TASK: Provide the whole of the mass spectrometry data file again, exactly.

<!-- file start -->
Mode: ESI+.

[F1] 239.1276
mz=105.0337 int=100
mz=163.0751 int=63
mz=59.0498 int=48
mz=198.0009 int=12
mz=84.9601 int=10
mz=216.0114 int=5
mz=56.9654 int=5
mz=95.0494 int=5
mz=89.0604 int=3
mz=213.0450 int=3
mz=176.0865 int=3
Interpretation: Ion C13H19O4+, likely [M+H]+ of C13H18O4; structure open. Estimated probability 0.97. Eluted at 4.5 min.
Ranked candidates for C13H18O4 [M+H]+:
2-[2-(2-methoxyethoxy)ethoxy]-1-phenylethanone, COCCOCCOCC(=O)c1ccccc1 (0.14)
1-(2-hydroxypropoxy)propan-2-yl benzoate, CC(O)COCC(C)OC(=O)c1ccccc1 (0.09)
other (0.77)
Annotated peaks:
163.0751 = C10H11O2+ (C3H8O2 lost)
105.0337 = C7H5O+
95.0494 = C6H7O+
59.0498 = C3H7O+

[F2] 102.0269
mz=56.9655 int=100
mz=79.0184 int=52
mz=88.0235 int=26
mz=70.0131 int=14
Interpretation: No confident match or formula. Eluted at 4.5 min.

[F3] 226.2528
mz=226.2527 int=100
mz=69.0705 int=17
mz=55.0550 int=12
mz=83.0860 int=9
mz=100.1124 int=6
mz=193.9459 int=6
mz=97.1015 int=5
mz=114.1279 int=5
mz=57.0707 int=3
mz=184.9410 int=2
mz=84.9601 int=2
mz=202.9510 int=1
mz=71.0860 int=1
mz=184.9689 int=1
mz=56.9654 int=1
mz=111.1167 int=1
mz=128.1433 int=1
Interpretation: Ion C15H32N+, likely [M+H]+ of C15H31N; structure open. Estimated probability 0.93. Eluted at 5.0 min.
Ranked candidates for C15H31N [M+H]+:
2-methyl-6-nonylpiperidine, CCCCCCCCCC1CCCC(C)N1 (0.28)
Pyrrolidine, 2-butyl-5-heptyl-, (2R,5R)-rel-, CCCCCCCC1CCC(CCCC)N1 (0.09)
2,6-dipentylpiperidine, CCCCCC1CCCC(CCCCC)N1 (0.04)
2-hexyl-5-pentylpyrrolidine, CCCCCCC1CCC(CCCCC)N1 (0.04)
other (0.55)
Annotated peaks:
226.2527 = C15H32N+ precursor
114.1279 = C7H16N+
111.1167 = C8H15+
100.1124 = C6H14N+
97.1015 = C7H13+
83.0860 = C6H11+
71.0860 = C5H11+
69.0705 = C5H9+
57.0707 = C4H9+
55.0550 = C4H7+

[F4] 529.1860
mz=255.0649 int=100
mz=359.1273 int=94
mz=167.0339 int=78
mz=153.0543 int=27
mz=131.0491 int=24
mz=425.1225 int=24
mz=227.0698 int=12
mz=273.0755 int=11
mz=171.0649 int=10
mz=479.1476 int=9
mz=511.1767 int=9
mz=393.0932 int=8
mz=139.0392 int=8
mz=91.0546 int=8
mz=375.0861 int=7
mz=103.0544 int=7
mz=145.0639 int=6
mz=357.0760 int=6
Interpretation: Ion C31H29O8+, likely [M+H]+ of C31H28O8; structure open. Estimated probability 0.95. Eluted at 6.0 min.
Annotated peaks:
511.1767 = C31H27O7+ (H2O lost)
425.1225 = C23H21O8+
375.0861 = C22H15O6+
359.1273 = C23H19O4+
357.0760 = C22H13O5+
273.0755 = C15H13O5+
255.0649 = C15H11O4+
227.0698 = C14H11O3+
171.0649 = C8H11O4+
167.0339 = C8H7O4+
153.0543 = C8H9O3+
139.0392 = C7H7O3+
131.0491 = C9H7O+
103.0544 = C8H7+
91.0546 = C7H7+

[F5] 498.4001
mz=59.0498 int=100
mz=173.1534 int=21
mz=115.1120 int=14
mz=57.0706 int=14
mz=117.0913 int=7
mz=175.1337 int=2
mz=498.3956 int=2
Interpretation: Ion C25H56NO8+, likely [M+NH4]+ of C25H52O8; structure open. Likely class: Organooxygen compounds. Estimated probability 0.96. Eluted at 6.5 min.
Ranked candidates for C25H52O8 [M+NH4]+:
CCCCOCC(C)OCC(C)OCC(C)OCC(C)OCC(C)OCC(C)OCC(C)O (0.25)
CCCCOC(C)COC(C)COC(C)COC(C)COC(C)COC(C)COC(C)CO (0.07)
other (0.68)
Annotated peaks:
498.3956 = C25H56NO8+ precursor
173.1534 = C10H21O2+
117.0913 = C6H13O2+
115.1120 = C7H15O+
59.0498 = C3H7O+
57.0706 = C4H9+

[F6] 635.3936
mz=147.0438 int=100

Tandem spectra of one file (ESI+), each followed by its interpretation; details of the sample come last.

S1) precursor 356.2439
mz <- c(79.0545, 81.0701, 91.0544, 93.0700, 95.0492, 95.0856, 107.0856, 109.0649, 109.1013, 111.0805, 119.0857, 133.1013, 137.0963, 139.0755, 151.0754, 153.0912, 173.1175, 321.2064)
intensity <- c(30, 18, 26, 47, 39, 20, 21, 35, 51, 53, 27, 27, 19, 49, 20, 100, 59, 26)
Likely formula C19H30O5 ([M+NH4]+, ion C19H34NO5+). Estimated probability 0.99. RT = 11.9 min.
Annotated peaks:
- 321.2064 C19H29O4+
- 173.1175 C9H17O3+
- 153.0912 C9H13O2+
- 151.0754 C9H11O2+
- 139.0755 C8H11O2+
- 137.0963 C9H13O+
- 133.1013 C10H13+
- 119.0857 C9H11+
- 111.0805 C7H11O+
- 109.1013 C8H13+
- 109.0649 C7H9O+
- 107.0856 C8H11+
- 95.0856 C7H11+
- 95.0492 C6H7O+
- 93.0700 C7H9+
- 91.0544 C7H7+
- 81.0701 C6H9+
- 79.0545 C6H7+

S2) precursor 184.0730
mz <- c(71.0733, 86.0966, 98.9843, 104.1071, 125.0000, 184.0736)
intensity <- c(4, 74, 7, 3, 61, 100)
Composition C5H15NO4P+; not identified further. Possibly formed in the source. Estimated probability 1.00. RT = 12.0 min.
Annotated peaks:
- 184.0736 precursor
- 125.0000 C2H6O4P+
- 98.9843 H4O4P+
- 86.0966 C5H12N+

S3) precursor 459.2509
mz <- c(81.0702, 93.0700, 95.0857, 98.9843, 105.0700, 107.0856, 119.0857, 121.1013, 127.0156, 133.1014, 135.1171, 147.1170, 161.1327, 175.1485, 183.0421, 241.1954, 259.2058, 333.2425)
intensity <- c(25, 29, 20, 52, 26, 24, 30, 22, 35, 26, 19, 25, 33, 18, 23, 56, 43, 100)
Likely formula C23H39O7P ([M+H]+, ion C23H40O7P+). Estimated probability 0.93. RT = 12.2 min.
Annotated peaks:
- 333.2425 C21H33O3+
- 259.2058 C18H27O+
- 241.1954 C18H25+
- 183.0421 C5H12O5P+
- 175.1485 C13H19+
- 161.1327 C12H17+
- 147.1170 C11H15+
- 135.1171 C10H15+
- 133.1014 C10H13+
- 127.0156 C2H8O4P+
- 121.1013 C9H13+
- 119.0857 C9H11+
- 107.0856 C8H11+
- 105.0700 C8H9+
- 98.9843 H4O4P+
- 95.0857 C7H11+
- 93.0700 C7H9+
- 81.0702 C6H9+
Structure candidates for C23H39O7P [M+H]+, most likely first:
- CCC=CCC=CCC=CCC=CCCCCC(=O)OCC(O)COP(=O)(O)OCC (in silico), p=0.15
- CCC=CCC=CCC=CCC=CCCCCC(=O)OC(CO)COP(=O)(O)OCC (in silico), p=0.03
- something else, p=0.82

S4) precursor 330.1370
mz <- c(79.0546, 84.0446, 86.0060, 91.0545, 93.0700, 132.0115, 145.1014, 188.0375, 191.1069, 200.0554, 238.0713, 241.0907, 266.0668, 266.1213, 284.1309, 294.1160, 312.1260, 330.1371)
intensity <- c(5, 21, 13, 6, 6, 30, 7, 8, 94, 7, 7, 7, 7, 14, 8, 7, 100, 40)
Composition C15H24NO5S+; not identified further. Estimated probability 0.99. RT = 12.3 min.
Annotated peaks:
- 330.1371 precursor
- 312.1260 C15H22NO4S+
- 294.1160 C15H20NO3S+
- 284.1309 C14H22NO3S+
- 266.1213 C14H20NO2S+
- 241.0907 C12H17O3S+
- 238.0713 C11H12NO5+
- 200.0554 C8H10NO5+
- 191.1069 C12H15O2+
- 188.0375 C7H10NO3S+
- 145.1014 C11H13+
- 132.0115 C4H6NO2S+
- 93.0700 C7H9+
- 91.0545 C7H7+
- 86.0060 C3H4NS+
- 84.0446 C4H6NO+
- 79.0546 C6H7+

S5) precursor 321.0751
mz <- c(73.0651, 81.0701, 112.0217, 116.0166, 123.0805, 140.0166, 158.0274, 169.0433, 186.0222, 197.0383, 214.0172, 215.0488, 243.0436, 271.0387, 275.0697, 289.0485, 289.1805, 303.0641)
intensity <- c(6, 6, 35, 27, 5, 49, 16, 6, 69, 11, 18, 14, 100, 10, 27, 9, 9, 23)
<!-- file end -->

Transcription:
Mode: ESI+.

[F1] 239.1276
mz=105.0337 int=100
mz=163.0751 int=63
mz=59.0498 int=48
mz=198.0009 int=12
mz=84.9601 int=10
mz=216.0114 int=5
mz=56.9654 int=5
mz=95.0494 int=5
mz=89.0604 int=3
mz=213.0450 int=3
mz=176.0865 int=3
Interpretation: Ion C13H19O4+, likely [M+H]+ of C13H18O4; structure open. Estimated probability 0.97. Eluted at 4.5 min.
Ranked candidates for C13H18O4 [M+H]+:
2-[2-(2-methoxyethoxy)ethoxy]-1-phenylethanone, COCCOCCOCC(=O)c1ccccc1 (0.14)
1-(2-hydroxypropoxy)propan-2-yl benzoate, CC(O)COCC(C)OC(=O)c1ccccc1 (0.09)
other (0.77)
Annotated peaks:
163.0751 = C10H11O2+ (C3H8O2 lost)
105.0337 = C7H5O+
95.0494 = C6H7O+
59.0498 = C3H7O+

[F2] 102.0269
mz=56.9655 int=100
mz=79.0184 int=52
mz=88.0235 int=26
mz=70.0131 int=14
Interpretation: No confident match or formula. Eluted at 4.5 min.

[F3] 226.2528
mz=226.2527 int=100
mz=69.0705 int=17
mz=55.0550 int=12
mz=83.0860 int=9
mz=100.1124 int=6
mz=193.9459 int=6
mz=97.1015 int=5
mz=114.1279 int=5
mz=57.0707 int=3
mz=184.9410 int=2
mz=84.9601 int=2
mz=202.9510 int=1
mz=71.0860 int=1
mz=184.9689 int=1
mz=56.9654 int=1
mz=111.1167 int=1
mz=128.1433 int=1
Interpretation: Ion C15H32N+, likely [M+H]+ of C15H31N; structure open. Estimated probability 0.93. Eluted at 5.0 min.
Ranked candidates for C15H31N [M+H]+:
2-methyl-6-nonylpiperidine, CCCCCCCCCC1CCCC(C)N1 (0.28)
Pyrrolidine, 2-butyl-5-heptyl-, (2R,5R)-rel-, CCCCCCCC1CCC(CCCC)N1 (0.09)
2,6-dipentylpiperidine, CCCCCC1CCCC(CCCCC)N1 (0.04)
2-hexyl-5-pentylpyrrolidine, CCCCCCC1CCC(CCCCC)N1 (0.04)
other (0.55)
Annotated peaks:
226.2527 = C15H32N+ precursor
114.1279 = C7H16N+
111.1167 = C8H15+
100.1124 = C6H14N+
97.1015 = C7H13+
83.0860 = C6H11+
71.0860 = C5H11+
69.0705 = C5H9+
57.0707 = C4H9+
55.0550 = C4H7+

[F4] 529.1860
mz=255.0649 int=100
mz=359.1273 int=94
mz=167.0339 int=78
mz=153.0543 int=27
mz=131.0491 int=24
mz=425.1225 int=24
mz=227.0698 int=12
mz=273.0755 int=11
mz=171.0649 int=10
mz=479.1476 int=9
mz=511.1767 int=9
mz=393.0932 int=8
mz=139.0392 int=8
mz=91.0546 int=8
mz=375.0861 int=7
mz=103.0544 int=7
mz=145.0639 int=6
mz=357.0760 int=6
Interpretation: Ion C31H29O8+, likely [M+H]+ of C31H28O8; structure open. Estimated probability 0.95. Eluted at 6.0 min.
Annotated peaks:
511.1767 = C31H27O7+ (H2O lost)
425.1225 = C23H21O8+
375.0861 = C22H15O6+
359.1273 = C23H19O4+
357.0760 = C22H13O5+
273.0755 = C15H13O5+
255.0649 = C15H11O4+
227.0698 = C14H11O3+
171.0649 = C8H11O4+
167.0339 = C8H7O4+
153.0543 = C8H9O3+
139.0392 = C7H7O3+
131.0491 = C9H7O+
103.0544 = C8H7+
91.0546 = C7H7+

[F5] 498.4001
mz=59.0498 int=100
mz=173.1534 int=21
mz=115.1120 int=14
mz=57.0706 int=14
mz=117.0913 int=7
mz=175.1337 int=2
mz=498.3956 int=2
Interpretation: Ion C25H56NO8+, likely [M+NH4]+ of C25H52O8; structure open. Likely class: Organooxygen compounds. Estimated probability 0.96. Eluted at 6.5 min.
Ranked candidates for C25H52O8 [M+NH4]+:
CCCCOCC(C)OCC(C)OCC(C)OCC(C)OCC(C)OCC(C)OCC(C)O (0.25)
CCCCOC(C)COC(C)COC(C)COC(C)COC(C)COC(C)COC(C)CO (0.07)
other (0.68)
Annotated peaks:
498.3956 = C25H56NO8+ precursor
173.1534 = C10H21O2+
117.0913 = C6H13O2+
115.1120 = C7H15O+
59.0498 = C3H7O+
57.0706 = C4H9+

[F6] 635.3936
mz=147.0438 int=100

Tandem spectra of one file (ESI+), each followed by its interpretation; details of the sample come last.

S1) precursor 356.2439
mz <- c(79.0545, 81.0701, 91.0544, 93.0700, 95.0492, 95.0856, 107.0856, 109.0649, 109.1013, 111.0805, 119.0857, 133.1013, 137.0963, 139.0755, 151.0754, 153.0912, 173.1175, 321.2064)
intensity <- c(30, 18, 26, 47, 39, 20, 21, 35, 51, 53, 27, 27, 19, 49, 20, 100, 59, 26)
Likely formula C19H30O5 ([M+NH4]+, ion C19H34NO5+). Estimated probability 0.99. RT = 11.9 min.
Annotated peaks:
- 321.2064 C19H29O4+
- 173.1175 C9H17O3+
- 153.0912 C9H13O2+
- 151.0754 C9H11O2+
- 139.0755 C8H11O2+
- 137.0963 C9H13O+
- 133.1013 C10H13+
- 119.0857 C9H11+
- 111.0805 C7H11O+
- 109.1013 C8H13+
- 109.0649 C7H9O+
- 107.0856 C8H11+
- 95.0856 C7H11+
- 95.0492 C6H7O+
- 93.0700 C7H9+
- 91.0544 C7H7+
- 81.0701 C6H9+
- 79.0545 C6H7+

S2) precursor 184.0730
mz <- c(71.0733, 86.0966, 98.9843, 104.1071, 125.0000, 184.0736)
intensity <- c(4, 74, 7, 3, 61, 100)
Composition C5H15NO4P+; not identified further. Possibly formed in the source. Estimated probability 1.00. RT = 12.0 min.
Annotated peaks:
- 184.0736 precursor
- 125.0000 C2H6O4P+
- 98.9843 H4O4P+
- 86.0966 C5H12N+

S3) precursor 459.2509
mz <- c(81.0702, 93.0700, 95.0857, 98.9843, 105.0700, 107.0856, 119.0857, 121.1013, 127.0156, 133.1014, 135.1171, 147.1170, 161.1327, 175.1485, 183.0421, 241.1954, 259.2058, 333.2425)
intensity <- c(25, 29, 20, 52, 26, 24, 30, 22, 35, 26, 19, 25, 33, 18, 23, 56, 43, 100)
Likely formula C23H39O7P ([M+H]+, ion C23H40O7P+). Estimated probability 0.93. RT = 12.2 min.
Annotated peaks:
- 333.2425 C21H33O3+
- 259.2058 C18H27O+
- 241.1954 C18H25+
- 183.0421 C5H12O5P+
- 175.1485 C13H19+
- 161.1327 C12H17+
- 147.1170 C11H15+
- 135.1171 C10H15+
- 133.1014 C10H13+
- 127.0156 C2H8O4P+
- 121.1013 C9H13+
- 119.0857 C9H11+
- 107.0856 C8H11+
- 105.0700 C8H9+
- 98.9843 H4O4P+
- 95.0857 C7H11+
- 93.0700 C7H9+
- 81.0702 C6H9+
Structure candidates for C23H39O7P [M+H]+, most likely first:
- CCC=CCC=CCC=CCC=CCCCCC(=O)OCC(O)COP(=O)(O)OCC (in silico), p=0.15
- CCC=CCC=CCC=CCC=CCCCCC(=O)OC(CO)COP(=O)(O)OCC (in silico), p=0.03
- something else, p=0.82

S4) precursor 330.1370
mz <- c(79.0546, 84.0446, 86.0060, 91.0545, 93.0700, 132.0115, 145.1014, 188.0375, 191.1069, 200.0554, 238.0713, 241.0907, 266.0668, 266.1213, 284.1309, 294.1160, 312.1260, 330.1371)
intensity <- c(5, 21, 13, 6, 6, 30, 7, 8, 94, 7, 7, 7, 7, 14, 8, 7, 100, 40)
Composition C15H24NO5S+; not identified further. Estimated probability 0.99. RT = 12.3 min.
Annotated peaks:
- 330.1371 precursor
- 312.1260 C15H22NO4S+
- 294.1160 C15H20NO3S+
- 284.1309 C14H22NO3S+
- 266.1213 C14H20NO2S+
- 241.0907 C12H17O3S+
- 238.0713 C11H12NO5+
- 200.0554 C8H10NO5+
- 191.1069 C12H15O2+
- 188.0375 C7H10NO3S+
- 145.1014 C11H13+
- 132.0115 C4H6NO2S+
- 93.0700 C7H9+
- 91.0545 C7H7+
- 86.0060 C3H4NS+
- 84.0446 C4H6NO+
- 79.0546 C6H7+

S5) precursor 321.0751
mz <- c(73.0651, 81.0701, 112.0217, 116.0166, 123.0805, 140.0166, 158.0274, 169.0433, 186.0222, 197.0383, 214.0172, 215.0488, 243.0436, 271.0387, 275.0697, 289.0485, 289.1805, 303.0641)
intensity <- c(6, 6, 35, 27, 5, 49, 16, 6, 69, 11, 18, 14, 100, 10, 27, 9, 9, 23)